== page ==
(30 lines) Adolescent substance use is a significant public health problem that predicts future substance use disorders in adulthood. Precise understanding of risk factors is needed to develop and target preventions. A large body of research has identified the parenting environment as a strong risk factor for adolescent substance use. However, the brain mechanisms for effects of parenting on substance use are not known. In our current NIDA-funded R01 study, we found that maladaptive parenting behaviors measured in our novel laboratory parent-adolescent interaction task (PAIT) significantly predicted current and future (1 year later) substance use in 245 early adolescents. As a next step, in this R01 renewal application, we propose to team with a neuroscientist (co-PI Thompson) to investigate emotion- and reward-related brain mechanisms of effects of parenting on adolescent substance use. We conducted a pilot fMRI study with 72 of the adolescents from the R01 study and found initial evidence that observed parenting behaviors in the laboratory PAIT task predicted altered fronto-limbic-striatal activation to negative emotion and reward and that these brain responses predicted future adolescent substance use. Further, we found that these brain pathways differed by gender, with girls showing a pathway characterized by heightened fronto-limbic activation to negative emotion and boys showing a pathway characterized by heightened fronto-striatal activation to reward. The proposed renewal study will formally examine gender-differentiated brain pathways from parenting to adolescent substance use in a large sample with a greater range of parenting behavior. We will recruit 326 substance-naive 11-12 year olds and their parents, with 40% oversampled for maladaptive parenting. In a laboratory session, we will measure observed parenting behaviors and adolescent physiological responses in our PAIT task, validated in the current R01 study. Adolescents will complete fMRI sessions to examine brain functional activation (and also functional connectivity) in standardized emotion processing, reward processing, and resting-state tasks which we piloted in the current R01 sample. We will collect detailed behavioral and biological measures of substance use and problem use, emotion and reward sensitivity, and reported parenting at baseline and 1, 2, and 3 year follow-ups into middle adolescence. We will examine: 1. Parenting in PAIT predicting adolescent emotion- and reward-related brain function by gender and 2. Adolescent brain function predicting increases in substance use over three years, by gender. The study will be the first to integrate laboratory assessment of parenting with neuro- imaging to understand brain-based mechanisms of parenting effects on substance use. By identifying brain mechanisms of parenting effects, and gender differences in these, we can better target and strengthen parenting-focused prevention programs and develop gender-sensitive preventions.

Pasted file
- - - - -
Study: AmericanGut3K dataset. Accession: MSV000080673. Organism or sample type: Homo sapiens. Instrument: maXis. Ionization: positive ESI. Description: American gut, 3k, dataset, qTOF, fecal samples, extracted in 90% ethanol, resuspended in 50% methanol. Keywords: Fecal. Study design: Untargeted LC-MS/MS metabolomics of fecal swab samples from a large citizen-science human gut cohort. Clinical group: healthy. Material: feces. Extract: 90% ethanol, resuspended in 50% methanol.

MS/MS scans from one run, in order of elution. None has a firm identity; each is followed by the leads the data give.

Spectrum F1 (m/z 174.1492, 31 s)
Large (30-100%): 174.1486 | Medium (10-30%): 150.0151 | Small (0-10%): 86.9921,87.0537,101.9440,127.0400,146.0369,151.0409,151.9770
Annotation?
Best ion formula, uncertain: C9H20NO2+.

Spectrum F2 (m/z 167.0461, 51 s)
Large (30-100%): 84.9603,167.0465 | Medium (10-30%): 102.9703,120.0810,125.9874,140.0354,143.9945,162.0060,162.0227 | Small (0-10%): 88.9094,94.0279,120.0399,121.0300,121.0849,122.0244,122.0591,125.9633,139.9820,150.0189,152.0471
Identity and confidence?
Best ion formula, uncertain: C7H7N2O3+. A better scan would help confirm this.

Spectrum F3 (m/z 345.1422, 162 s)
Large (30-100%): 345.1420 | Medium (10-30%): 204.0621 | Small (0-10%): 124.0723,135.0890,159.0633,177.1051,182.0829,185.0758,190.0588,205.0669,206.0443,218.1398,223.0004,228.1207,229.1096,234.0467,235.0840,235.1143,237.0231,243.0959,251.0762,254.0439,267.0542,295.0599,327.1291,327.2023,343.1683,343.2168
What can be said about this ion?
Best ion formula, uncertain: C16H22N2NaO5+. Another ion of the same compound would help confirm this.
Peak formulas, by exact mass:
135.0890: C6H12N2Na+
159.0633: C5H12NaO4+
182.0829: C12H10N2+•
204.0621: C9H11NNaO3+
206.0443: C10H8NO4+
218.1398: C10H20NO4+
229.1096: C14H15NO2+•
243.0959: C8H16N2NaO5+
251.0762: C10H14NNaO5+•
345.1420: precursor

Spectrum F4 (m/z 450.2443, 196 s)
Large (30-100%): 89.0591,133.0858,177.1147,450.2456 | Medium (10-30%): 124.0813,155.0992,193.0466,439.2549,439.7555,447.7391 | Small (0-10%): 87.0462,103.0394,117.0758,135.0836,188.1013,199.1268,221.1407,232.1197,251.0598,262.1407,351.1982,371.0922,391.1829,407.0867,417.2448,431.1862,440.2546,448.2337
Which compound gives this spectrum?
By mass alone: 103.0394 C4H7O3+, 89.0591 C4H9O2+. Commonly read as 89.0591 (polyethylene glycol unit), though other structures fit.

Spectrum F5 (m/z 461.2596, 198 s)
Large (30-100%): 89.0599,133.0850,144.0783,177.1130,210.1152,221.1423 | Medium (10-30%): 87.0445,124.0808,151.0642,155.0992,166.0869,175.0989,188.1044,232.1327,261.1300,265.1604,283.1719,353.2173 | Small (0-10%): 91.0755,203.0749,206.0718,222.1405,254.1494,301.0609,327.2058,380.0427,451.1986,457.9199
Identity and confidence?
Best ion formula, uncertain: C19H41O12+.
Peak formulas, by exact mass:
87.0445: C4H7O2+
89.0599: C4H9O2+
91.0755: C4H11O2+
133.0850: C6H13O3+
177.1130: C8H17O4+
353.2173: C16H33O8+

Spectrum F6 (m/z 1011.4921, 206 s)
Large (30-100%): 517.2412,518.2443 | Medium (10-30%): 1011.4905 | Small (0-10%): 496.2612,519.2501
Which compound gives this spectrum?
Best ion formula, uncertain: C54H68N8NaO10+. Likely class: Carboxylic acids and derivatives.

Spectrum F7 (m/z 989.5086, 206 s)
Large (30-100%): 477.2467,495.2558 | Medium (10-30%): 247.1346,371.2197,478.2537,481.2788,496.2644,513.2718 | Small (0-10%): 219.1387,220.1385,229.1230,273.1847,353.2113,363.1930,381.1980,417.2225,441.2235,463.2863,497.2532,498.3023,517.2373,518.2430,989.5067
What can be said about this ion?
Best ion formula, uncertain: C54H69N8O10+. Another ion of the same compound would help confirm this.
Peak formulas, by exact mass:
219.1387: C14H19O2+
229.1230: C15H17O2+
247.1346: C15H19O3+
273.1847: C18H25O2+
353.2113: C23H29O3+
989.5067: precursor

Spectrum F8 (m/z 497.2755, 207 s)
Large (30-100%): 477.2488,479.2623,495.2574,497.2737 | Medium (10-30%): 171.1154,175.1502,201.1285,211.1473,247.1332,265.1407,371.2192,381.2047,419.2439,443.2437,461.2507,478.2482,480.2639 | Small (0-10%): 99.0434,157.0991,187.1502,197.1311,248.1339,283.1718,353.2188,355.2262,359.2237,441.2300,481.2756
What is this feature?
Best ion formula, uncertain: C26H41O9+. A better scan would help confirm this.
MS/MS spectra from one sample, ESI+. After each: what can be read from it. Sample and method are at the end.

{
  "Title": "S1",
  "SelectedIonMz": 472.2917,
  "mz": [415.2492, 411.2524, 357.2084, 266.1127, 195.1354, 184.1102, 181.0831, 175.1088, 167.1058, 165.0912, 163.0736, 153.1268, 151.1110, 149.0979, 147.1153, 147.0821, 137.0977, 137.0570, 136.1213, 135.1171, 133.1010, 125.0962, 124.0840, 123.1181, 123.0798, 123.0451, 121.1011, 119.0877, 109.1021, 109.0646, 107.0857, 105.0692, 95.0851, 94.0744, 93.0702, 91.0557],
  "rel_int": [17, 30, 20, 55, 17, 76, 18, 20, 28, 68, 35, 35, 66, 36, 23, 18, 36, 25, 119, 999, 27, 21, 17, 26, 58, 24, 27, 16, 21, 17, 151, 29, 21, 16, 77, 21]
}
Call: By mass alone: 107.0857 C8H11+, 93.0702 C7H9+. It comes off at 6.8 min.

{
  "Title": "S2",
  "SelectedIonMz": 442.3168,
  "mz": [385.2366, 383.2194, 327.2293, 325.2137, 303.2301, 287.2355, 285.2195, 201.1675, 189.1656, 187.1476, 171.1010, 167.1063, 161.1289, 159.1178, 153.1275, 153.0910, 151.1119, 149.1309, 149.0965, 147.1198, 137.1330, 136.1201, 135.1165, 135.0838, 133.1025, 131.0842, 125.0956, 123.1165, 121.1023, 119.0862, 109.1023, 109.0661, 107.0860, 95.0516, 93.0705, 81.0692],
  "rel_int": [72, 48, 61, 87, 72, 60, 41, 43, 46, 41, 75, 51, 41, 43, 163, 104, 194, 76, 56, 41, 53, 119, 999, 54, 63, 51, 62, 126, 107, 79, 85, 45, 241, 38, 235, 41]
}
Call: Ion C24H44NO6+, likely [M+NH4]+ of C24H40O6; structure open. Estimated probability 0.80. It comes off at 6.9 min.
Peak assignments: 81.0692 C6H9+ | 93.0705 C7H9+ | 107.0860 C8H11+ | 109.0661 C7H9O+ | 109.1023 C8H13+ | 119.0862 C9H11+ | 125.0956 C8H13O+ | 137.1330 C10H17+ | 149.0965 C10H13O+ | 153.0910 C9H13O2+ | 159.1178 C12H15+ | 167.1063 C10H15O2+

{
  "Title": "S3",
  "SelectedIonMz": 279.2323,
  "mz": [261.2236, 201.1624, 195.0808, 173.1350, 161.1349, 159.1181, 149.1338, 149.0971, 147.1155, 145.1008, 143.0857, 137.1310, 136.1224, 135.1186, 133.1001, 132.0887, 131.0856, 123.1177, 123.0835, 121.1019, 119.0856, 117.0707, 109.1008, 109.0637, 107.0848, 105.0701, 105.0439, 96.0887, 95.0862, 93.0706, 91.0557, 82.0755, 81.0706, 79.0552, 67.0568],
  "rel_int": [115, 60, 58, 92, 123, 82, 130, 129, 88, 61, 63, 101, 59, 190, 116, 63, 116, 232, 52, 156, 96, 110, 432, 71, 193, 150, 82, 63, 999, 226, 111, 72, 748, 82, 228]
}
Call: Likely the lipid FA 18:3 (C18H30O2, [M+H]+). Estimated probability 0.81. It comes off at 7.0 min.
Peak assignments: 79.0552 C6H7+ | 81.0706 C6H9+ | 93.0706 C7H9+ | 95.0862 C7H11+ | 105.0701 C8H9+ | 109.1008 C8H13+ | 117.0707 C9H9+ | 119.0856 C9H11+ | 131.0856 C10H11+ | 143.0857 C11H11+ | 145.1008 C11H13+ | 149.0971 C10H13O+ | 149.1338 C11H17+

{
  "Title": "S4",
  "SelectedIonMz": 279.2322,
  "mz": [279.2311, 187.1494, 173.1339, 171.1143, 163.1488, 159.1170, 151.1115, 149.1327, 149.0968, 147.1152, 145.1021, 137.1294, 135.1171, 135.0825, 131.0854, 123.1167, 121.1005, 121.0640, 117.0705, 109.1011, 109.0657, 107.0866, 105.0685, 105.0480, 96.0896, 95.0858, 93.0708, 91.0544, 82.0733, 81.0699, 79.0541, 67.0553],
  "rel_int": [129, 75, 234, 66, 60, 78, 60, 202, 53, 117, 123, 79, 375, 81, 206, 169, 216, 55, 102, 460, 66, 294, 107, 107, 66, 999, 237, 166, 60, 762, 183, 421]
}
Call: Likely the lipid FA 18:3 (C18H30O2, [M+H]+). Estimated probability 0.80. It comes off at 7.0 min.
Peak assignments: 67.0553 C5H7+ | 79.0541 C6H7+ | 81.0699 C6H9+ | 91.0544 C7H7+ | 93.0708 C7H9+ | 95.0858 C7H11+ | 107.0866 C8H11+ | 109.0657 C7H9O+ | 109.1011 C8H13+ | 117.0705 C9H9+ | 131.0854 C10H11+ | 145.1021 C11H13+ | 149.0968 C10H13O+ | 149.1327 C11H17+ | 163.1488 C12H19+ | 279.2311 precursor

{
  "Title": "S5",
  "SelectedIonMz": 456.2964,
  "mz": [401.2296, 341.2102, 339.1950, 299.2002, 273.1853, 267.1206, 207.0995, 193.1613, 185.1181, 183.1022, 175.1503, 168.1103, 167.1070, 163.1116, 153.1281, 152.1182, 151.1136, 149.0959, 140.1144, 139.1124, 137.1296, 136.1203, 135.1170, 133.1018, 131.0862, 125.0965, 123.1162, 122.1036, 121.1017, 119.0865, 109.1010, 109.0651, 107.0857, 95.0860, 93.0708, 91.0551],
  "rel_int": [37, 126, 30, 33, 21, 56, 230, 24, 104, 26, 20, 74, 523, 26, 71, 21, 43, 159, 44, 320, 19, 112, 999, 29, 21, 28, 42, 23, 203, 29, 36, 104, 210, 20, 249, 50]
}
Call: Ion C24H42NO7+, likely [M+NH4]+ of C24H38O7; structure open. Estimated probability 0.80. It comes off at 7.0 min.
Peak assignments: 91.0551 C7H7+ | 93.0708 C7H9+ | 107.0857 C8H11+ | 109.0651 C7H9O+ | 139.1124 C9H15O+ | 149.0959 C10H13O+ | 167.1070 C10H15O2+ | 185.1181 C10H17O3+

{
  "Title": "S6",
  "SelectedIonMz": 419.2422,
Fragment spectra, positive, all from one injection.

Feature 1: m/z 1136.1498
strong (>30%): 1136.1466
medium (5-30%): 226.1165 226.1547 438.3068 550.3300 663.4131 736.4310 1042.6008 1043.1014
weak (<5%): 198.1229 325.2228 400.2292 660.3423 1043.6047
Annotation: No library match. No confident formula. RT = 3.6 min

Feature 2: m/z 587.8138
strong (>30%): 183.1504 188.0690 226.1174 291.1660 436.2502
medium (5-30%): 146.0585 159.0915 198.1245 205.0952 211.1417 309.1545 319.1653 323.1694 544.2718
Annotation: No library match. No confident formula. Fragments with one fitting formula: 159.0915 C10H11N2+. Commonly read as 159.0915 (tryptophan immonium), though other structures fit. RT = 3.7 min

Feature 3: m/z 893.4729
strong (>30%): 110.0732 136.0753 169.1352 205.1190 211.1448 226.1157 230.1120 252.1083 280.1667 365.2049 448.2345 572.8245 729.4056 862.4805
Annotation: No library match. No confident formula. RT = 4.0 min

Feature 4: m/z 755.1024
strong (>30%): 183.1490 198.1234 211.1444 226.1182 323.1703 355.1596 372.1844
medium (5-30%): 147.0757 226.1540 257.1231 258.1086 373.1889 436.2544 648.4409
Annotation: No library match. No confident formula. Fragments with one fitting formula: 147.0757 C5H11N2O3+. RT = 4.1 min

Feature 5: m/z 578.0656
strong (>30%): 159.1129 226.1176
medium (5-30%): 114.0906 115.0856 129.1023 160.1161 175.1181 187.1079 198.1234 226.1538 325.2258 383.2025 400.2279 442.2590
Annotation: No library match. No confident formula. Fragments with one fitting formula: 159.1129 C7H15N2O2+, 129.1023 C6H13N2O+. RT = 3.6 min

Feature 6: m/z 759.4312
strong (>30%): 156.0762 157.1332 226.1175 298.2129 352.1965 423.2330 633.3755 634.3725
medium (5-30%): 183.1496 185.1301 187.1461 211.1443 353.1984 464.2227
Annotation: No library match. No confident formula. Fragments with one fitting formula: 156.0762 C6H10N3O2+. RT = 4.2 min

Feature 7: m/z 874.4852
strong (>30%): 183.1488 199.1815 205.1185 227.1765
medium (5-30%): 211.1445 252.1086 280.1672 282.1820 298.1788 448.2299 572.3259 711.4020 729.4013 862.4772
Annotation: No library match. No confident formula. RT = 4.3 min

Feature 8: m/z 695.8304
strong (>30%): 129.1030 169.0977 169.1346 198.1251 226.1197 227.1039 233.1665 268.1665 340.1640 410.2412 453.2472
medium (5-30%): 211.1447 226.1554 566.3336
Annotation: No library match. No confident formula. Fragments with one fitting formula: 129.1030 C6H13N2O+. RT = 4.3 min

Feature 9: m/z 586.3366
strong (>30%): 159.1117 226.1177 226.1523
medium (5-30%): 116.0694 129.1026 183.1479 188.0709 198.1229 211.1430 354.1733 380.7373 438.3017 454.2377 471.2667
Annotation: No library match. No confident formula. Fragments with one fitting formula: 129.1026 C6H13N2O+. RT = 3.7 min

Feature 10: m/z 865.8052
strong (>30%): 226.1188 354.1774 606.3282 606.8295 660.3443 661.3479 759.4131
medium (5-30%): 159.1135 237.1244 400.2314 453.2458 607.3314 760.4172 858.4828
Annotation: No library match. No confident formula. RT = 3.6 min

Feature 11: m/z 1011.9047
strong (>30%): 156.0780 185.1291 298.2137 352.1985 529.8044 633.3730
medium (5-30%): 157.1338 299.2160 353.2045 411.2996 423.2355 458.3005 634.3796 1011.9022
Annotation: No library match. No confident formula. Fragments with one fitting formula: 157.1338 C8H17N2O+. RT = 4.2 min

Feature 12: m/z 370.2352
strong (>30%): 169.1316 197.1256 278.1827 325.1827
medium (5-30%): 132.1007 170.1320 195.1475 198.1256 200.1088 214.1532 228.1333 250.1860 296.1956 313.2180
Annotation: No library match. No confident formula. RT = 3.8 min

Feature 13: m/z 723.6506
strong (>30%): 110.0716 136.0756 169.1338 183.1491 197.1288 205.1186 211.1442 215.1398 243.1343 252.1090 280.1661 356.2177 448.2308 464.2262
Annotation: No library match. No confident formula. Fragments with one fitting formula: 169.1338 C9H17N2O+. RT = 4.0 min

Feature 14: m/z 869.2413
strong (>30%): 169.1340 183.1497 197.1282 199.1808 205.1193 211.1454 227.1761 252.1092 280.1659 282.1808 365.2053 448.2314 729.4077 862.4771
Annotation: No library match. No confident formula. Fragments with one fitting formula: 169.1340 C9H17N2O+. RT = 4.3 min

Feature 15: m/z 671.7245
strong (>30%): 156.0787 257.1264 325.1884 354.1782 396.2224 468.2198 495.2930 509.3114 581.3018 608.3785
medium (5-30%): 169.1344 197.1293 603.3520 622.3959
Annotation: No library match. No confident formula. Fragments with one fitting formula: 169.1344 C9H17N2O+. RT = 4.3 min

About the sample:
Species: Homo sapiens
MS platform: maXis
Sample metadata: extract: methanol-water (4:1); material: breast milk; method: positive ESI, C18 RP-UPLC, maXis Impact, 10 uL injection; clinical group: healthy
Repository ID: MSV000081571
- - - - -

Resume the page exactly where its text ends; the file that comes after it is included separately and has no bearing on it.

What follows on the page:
Public Health Relevance

Research has demonstrated that poor parenting is a major risk factor for adolescent substance abuse risk, but the mechanisms for parenting effects on substance use are not known. The proposed study will examine emotion- and reward-related brain mechanisms of effects of parenting on adolescent substance use and gender differences in these mechanisms. Findings will identify gender-sensitive brain-based mechanisms of parenting effects, which can be used to develop stronger personalized parenting intervention programs and to develop gender-sensitive interventions.

National Institute of Health (NIH)
National Institute on Drug Abuse (NIDA)
Research Project (R01)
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Study Section
Addiction Risks and Mechanisms Study Section (ARM)
Program Officer
Gordon, Harold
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George Mason University
Schools of Arts and Sciences
United States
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Chaplin, Tara M; Niehaus, Claire; Gonçalves, Stefanie F (2018) Stress reactivity and the developmental psychopathology of adolescent substance use. Neurobiol Stress 9:133-139
Turpyn, Caitlin C; Poon, Jennifer A; Ross, Corynne E et al. (2018) Associations Between Parent Emotional Arousal and Regulation and Adolescents' Affective Brain Response. Soc Dev 27:3-18
Chaplin, Tara M; Klein, Melanie R; Cole, Pamela M et al. (2017) Developmental change in emotion expression in frustrating situations: The roles of context and gender. Infant Child Dev 26:
Panjwani, Naaila; Chaplin, Tara M; Sinha, Rajita et al. (2016) Gender Differences in Emotion Expression in Low-Income Adolescents Under Stress. J Nonverbal Behav 40:117-132
Poon, Jennifer A; Turpyn, Caitlin C; Hansen, Amysue et al. (2016) Adolescent Substance Use & Psychopathology: Interactive Effects of Cortisol Reactivity and Emotion Regulation. Cognit Ther Res 40:368-380
Turpyn, Caitlin C; Chaplin, Tara M (2016) Mindful Parenting and Parents' Emotion Expression: Effects on Adolescent Risk Behaviors. Mindfulness (N Y) 7:246-254
Turpyn, Caitlin C; Chaplin, Tara M; Cook, Emily C et al. (2015) A person-centered approach to adolescent emotion regulation: Associations with psychopathology and parenting. J Exp Child Psychol 136:1-16
Cook, Emily C; Chaplin, Tara M; Stroud, Laura R (2015) The Relationship Between Autonomy and Relatedness and Adolescents' Adrenocortical and Cardiovascular Stress Response. J Youth Adolesc 44:1999-2011
Chaplin, Tara M (2015) Gender and Emotion Expression: A Developmental Contextual Perspective. Emot Rev 7:14-21
Chaplin, Tara M; Visconti, Kari Jeanne; Molfese, Peter J et al. (2015) Prenatal cocaine exposure differentially affects stress responses in girls and boys: associations with future substance use. Dev Psychopathol 27:163-80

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